Wal-Mart general manager Clint Miller thought he would have some trouble finding enough employees for the store opens later this year when he first saw the low unemployment numbers.
He scheduled to have newspaper help-wanted advertisements to run for two weeks instead of one because he thought the workers would be hard to find.
Miller said he was wrong.
After the first week, he's had 1,000 applicants for the 300 to 350 positions at the new department store.
Miller said he believes that many of his applicants were people not counted in the unemployment statistics because they were out of the job market as homemakers or they were retired and just want to get another job to supplement their income.
"Or maybe they heard Wal-Mart is a good company to work for and they want to change jobs and come here," Miller said.
The pay scale will vary for the workers, called associates, based on their previous experience.
"I won't have anybody in the store working for minimum wage," Miller said.
About half of the county's work force commute to jobs outside of Jefferson County and some of the Wal-Mart applicants may be people looking to cut their driving time, officials said.
Steve Morris, president of the Jefferson County Chamber of Commerce, said that if the low unemployment numbers are bad news for anyone, it is current employers.
The tight labor market means that employers have to pay more to keep their workers or lose them to higher paying jobs, said Morris, who also is president of Bank One.
Morris said he's lost two of his better employees to businesses just arriving in Jefferson County. One of his tellers is going to Wal-Mart to make more money and to have a better chance for advancement, Morris said.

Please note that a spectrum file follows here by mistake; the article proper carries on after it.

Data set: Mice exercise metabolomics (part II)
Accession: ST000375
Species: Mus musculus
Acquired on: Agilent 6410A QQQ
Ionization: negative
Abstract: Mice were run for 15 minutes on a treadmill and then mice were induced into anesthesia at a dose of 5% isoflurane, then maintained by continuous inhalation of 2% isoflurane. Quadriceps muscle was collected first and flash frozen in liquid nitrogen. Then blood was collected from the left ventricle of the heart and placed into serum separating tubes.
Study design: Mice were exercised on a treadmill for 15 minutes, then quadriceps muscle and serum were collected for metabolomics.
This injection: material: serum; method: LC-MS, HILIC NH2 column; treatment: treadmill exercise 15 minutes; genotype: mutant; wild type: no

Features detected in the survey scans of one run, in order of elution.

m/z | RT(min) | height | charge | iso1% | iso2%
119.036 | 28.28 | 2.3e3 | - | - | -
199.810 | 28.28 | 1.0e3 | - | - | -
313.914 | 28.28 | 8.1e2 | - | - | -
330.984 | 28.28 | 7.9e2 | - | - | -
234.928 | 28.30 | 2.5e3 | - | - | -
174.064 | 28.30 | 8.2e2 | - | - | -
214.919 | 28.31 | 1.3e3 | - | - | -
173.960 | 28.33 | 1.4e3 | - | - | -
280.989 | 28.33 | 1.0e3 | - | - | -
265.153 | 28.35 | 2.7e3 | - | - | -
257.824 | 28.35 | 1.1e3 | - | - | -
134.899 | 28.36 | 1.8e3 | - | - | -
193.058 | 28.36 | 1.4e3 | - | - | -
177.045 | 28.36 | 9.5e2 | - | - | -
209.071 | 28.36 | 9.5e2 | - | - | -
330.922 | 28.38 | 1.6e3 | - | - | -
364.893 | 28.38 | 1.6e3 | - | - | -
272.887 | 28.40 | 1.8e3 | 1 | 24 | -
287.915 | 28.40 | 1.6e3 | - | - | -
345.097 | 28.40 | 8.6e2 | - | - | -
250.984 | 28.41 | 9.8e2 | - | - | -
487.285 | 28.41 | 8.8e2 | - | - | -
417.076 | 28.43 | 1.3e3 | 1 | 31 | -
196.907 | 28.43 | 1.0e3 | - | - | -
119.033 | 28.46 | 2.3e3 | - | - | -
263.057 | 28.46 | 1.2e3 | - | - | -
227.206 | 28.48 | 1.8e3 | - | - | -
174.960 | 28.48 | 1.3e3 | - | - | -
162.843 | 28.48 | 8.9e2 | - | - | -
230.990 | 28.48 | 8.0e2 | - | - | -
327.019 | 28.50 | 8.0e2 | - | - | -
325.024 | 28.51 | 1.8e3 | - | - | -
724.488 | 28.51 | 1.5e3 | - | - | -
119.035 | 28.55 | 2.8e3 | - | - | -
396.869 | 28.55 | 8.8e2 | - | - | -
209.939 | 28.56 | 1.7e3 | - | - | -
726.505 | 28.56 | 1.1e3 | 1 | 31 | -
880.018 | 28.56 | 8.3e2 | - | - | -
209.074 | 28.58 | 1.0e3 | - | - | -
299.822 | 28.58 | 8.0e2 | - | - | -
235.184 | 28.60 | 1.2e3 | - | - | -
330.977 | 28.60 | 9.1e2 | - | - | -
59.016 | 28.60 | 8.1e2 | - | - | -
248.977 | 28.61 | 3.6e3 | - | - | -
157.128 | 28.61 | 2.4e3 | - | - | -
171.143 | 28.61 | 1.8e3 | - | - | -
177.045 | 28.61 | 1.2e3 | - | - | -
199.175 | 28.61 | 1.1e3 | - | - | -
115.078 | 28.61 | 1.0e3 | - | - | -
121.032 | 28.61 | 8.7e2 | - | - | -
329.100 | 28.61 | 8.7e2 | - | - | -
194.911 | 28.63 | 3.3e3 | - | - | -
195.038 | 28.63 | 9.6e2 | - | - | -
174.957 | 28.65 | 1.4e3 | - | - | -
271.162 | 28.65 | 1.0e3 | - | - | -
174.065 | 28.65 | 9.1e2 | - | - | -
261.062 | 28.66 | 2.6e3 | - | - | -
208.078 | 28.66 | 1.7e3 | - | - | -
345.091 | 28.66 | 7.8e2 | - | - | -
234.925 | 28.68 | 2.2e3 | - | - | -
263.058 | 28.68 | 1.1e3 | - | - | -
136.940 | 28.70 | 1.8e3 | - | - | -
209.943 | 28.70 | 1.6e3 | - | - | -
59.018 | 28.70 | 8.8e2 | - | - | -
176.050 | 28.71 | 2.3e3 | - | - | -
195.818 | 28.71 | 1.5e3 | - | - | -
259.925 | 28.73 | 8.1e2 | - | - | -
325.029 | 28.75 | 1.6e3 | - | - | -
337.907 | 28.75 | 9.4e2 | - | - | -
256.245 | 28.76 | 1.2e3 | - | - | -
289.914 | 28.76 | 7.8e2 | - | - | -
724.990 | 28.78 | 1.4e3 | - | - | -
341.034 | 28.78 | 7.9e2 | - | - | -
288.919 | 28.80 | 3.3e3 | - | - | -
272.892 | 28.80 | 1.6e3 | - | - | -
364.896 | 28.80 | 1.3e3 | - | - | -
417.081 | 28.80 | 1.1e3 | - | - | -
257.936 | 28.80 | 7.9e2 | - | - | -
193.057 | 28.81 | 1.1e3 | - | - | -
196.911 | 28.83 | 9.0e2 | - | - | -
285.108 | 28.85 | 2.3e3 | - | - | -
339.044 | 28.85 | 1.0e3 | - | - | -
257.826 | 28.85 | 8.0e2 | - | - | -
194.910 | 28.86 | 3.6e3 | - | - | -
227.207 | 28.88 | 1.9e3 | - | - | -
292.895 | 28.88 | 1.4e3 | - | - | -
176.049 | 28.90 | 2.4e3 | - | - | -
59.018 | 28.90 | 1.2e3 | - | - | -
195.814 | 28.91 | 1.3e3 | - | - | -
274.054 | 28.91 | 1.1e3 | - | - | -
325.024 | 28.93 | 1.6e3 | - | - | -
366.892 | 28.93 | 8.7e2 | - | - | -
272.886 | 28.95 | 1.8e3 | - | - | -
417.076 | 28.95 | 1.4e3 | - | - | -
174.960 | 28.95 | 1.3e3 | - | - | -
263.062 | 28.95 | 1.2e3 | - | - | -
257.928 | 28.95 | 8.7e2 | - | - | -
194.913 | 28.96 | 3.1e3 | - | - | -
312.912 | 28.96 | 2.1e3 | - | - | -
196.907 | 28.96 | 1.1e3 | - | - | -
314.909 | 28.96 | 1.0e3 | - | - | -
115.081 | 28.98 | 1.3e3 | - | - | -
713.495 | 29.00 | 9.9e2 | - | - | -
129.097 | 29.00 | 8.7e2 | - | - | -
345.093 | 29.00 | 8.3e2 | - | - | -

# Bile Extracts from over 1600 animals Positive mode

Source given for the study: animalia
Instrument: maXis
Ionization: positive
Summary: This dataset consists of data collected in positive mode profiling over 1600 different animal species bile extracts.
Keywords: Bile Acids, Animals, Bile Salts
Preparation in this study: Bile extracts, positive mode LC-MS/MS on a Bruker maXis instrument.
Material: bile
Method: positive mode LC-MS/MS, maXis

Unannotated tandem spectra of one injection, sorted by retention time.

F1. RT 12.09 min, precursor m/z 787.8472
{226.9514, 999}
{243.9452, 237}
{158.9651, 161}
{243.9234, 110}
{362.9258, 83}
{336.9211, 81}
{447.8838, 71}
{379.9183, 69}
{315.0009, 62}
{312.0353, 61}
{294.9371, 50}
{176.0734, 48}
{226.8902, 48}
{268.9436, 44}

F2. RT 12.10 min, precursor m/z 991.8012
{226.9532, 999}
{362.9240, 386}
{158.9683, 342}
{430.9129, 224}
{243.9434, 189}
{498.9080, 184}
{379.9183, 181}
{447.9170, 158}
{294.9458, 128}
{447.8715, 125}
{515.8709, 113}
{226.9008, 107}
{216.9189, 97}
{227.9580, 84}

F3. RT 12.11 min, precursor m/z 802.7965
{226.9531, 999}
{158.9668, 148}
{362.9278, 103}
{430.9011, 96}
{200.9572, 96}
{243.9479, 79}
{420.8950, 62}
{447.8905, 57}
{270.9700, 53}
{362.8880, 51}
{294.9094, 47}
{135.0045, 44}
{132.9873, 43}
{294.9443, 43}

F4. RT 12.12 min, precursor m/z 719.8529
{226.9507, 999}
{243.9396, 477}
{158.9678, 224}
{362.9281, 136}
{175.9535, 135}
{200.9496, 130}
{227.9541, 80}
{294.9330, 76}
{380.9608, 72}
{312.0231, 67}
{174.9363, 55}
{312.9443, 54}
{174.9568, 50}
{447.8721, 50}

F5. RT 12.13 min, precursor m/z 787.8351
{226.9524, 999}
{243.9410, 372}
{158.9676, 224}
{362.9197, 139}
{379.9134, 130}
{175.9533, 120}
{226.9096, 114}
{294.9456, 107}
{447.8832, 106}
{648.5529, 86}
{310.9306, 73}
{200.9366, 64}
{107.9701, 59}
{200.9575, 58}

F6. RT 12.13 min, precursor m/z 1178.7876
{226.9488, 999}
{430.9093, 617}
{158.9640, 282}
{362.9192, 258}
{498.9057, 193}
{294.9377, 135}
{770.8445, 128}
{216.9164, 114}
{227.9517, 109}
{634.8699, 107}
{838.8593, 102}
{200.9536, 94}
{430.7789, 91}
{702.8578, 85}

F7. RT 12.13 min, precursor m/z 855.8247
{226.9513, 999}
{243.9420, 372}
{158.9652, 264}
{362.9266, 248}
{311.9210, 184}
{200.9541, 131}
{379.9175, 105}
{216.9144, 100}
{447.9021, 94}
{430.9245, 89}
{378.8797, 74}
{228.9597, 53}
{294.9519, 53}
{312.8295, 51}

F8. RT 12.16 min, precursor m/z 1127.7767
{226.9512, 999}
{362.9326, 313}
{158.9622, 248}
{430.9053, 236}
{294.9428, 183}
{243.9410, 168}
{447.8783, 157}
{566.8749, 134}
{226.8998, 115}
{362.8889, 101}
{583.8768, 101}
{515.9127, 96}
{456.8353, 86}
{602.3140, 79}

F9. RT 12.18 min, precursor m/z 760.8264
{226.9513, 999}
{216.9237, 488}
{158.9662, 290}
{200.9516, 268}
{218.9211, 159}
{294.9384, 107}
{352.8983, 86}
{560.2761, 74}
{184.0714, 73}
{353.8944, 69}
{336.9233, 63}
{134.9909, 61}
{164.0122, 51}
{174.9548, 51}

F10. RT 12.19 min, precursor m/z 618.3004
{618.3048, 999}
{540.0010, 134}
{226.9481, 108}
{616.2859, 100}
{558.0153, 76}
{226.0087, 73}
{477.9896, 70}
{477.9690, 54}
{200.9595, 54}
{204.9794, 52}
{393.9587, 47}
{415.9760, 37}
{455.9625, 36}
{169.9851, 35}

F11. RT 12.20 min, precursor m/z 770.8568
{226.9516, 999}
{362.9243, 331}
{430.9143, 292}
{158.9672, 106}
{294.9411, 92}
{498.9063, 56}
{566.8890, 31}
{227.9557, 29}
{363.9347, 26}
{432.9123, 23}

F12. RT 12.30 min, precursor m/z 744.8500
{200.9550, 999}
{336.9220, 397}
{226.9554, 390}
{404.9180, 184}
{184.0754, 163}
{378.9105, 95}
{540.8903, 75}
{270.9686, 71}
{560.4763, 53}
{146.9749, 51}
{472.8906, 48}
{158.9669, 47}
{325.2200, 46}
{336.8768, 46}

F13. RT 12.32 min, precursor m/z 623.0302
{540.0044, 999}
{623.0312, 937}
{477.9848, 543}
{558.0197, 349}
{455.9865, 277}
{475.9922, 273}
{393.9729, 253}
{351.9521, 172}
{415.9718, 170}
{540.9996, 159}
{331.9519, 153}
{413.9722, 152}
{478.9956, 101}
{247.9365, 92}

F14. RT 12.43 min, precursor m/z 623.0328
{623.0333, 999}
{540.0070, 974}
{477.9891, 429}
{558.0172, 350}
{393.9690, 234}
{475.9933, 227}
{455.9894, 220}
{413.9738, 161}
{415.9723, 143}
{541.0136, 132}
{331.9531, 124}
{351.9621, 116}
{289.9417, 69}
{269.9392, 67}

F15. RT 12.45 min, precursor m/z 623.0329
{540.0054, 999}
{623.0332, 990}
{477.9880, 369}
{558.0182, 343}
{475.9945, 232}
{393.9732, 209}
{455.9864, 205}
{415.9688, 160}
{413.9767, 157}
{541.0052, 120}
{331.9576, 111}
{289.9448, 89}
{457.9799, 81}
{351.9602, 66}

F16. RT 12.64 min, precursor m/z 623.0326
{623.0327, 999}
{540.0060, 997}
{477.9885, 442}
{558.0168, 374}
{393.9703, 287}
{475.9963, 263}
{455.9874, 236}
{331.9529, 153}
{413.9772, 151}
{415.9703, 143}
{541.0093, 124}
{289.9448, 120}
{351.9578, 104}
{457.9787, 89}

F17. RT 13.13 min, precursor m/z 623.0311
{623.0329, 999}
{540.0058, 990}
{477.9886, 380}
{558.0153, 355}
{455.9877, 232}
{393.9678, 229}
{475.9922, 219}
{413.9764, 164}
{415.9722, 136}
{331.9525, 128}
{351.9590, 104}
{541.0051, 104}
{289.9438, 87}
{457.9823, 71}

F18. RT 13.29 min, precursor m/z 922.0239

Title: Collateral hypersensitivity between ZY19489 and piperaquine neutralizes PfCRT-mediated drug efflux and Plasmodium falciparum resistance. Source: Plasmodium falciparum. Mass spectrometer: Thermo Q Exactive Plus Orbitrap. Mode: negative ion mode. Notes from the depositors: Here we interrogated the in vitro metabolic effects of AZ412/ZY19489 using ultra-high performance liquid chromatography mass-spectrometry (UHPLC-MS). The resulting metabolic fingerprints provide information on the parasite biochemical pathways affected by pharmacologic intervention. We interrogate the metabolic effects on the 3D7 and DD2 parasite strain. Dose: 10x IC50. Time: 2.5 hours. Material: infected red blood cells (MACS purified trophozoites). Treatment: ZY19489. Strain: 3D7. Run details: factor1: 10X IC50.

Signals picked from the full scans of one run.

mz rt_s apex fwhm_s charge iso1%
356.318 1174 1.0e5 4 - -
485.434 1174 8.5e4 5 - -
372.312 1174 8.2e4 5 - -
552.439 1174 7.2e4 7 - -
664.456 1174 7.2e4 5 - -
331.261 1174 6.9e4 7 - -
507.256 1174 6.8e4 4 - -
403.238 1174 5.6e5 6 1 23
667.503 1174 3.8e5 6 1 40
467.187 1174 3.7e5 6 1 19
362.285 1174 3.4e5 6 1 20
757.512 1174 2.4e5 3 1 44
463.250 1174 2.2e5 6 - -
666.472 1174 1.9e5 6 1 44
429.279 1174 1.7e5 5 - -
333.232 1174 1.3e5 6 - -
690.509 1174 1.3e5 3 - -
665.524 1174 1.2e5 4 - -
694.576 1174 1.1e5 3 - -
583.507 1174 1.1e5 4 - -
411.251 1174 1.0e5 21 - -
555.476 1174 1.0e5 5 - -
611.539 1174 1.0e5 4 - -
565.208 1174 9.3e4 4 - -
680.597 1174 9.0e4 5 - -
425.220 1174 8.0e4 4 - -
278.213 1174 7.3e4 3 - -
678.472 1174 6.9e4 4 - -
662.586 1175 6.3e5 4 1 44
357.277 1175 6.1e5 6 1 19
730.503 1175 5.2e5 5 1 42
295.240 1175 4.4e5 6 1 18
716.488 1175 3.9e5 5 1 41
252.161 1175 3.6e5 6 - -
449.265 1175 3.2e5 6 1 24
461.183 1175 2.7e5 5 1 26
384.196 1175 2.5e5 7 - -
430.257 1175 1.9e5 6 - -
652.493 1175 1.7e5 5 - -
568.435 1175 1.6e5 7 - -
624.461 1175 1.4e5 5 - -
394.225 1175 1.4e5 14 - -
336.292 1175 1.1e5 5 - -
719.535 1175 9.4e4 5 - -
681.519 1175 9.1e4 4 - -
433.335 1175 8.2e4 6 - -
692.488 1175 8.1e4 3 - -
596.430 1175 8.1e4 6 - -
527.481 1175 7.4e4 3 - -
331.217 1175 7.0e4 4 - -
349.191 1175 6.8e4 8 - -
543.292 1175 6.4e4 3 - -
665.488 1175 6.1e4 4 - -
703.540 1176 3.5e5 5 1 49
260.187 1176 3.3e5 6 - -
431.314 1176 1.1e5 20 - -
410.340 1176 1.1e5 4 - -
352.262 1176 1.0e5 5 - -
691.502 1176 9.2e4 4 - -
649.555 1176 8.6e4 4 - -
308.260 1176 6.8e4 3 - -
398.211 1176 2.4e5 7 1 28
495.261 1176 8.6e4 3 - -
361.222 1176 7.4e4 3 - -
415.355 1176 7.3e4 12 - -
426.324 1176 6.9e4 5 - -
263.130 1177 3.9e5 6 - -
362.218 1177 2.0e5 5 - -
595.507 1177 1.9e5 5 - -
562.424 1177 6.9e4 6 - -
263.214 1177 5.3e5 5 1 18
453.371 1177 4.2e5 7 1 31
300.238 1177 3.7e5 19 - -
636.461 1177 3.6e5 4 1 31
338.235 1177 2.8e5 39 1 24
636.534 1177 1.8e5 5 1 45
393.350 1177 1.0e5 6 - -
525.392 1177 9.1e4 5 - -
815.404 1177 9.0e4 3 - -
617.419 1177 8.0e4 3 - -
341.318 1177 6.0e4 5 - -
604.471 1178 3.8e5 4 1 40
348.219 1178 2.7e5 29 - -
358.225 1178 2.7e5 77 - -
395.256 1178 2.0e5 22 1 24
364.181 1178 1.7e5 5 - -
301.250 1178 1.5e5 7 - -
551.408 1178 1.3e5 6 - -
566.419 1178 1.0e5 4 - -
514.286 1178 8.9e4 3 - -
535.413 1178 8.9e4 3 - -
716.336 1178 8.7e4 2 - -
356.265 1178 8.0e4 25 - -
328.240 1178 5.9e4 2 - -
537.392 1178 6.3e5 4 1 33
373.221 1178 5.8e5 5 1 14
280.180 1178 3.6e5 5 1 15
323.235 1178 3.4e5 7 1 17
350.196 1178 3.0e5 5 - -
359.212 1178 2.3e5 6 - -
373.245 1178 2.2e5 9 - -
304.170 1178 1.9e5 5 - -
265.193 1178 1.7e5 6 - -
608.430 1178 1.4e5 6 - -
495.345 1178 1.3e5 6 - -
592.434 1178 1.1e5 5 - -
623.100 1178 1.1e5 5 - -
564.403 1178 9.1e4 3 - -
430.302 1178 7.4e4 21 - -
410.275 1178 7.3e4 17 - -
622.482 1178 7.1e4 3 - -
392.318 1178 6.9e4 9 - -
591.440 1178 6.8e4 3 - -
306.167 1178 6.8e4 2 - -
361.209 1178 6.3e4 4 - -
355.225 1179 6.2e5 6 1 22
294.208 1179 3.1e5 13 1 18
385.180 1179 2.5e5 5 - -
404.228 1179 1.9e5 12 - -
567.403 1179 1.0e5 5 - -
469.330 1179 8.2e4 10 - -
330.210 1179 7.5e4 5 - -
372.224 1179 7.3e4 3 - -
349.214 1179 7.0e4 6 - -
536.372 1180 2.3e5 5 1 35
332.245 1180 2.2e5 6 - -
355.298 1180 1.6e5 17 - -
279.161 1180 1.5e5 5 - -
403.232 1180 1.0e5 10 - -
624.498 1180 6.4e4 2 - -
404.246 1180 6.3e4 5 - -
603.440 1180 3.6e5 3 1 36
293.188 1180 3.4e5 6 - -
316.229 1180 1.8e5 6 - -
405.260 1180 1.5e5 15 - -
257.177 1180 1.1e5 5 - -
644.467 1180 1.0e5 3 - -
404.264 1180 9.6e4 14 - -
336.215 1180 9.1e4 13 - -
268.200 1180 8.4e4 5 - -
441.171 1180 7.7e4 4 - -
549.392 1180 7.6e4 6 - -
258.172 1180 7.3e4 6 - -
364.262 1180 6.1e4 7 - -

Morris said Jefferson County is always among the best in terms of unemployment rates in West Virginia.
When one major employer, Dixie-Narco, closed up and put about a 1,000 people out of work several years ago, Morris said he expected to see the rate of late payments increase at the bank.
Instead the rate did not increase, a sign that those workers were probably quickly absorbed by other companies in the area, Morris said.
Jefferson County's location, which makes it a bedroom community for some Washington, D.C., workers, also makes it easier for workers to find jobs outside of the county, either in Frederick and Washington counties in Maryland, or Clarke and Loudon counties in Virginia.
At the same time, businesses looking to locate in Jefferson County do not need to worry about the county's unemployment rate because they are able to draw from a wider labor pool from the surrounding counties, Morris said.
One company that recently located in Jefferson County had conducted a survey first and found out they would be able to attract enough workers, Morris said.
Jane Dickson, director of communications for the West Virginia Development Office, agreed.
"(Jefferson County) has not had any difficulty in bringing in new companies to the area," Dickson said. "Obviously they're doing something right. I think it's a pretty positive business climate."
Roger Ramey, owner of Ramey's Furniture, said he sees the low unemployment numbers as good for small businesses like his because it means residents have money to spend.
Ramey does not believe business owners looking to move to Jefferson County would have trouble finding enough workers.
"I think there will always be people here willing to work," Ramey said.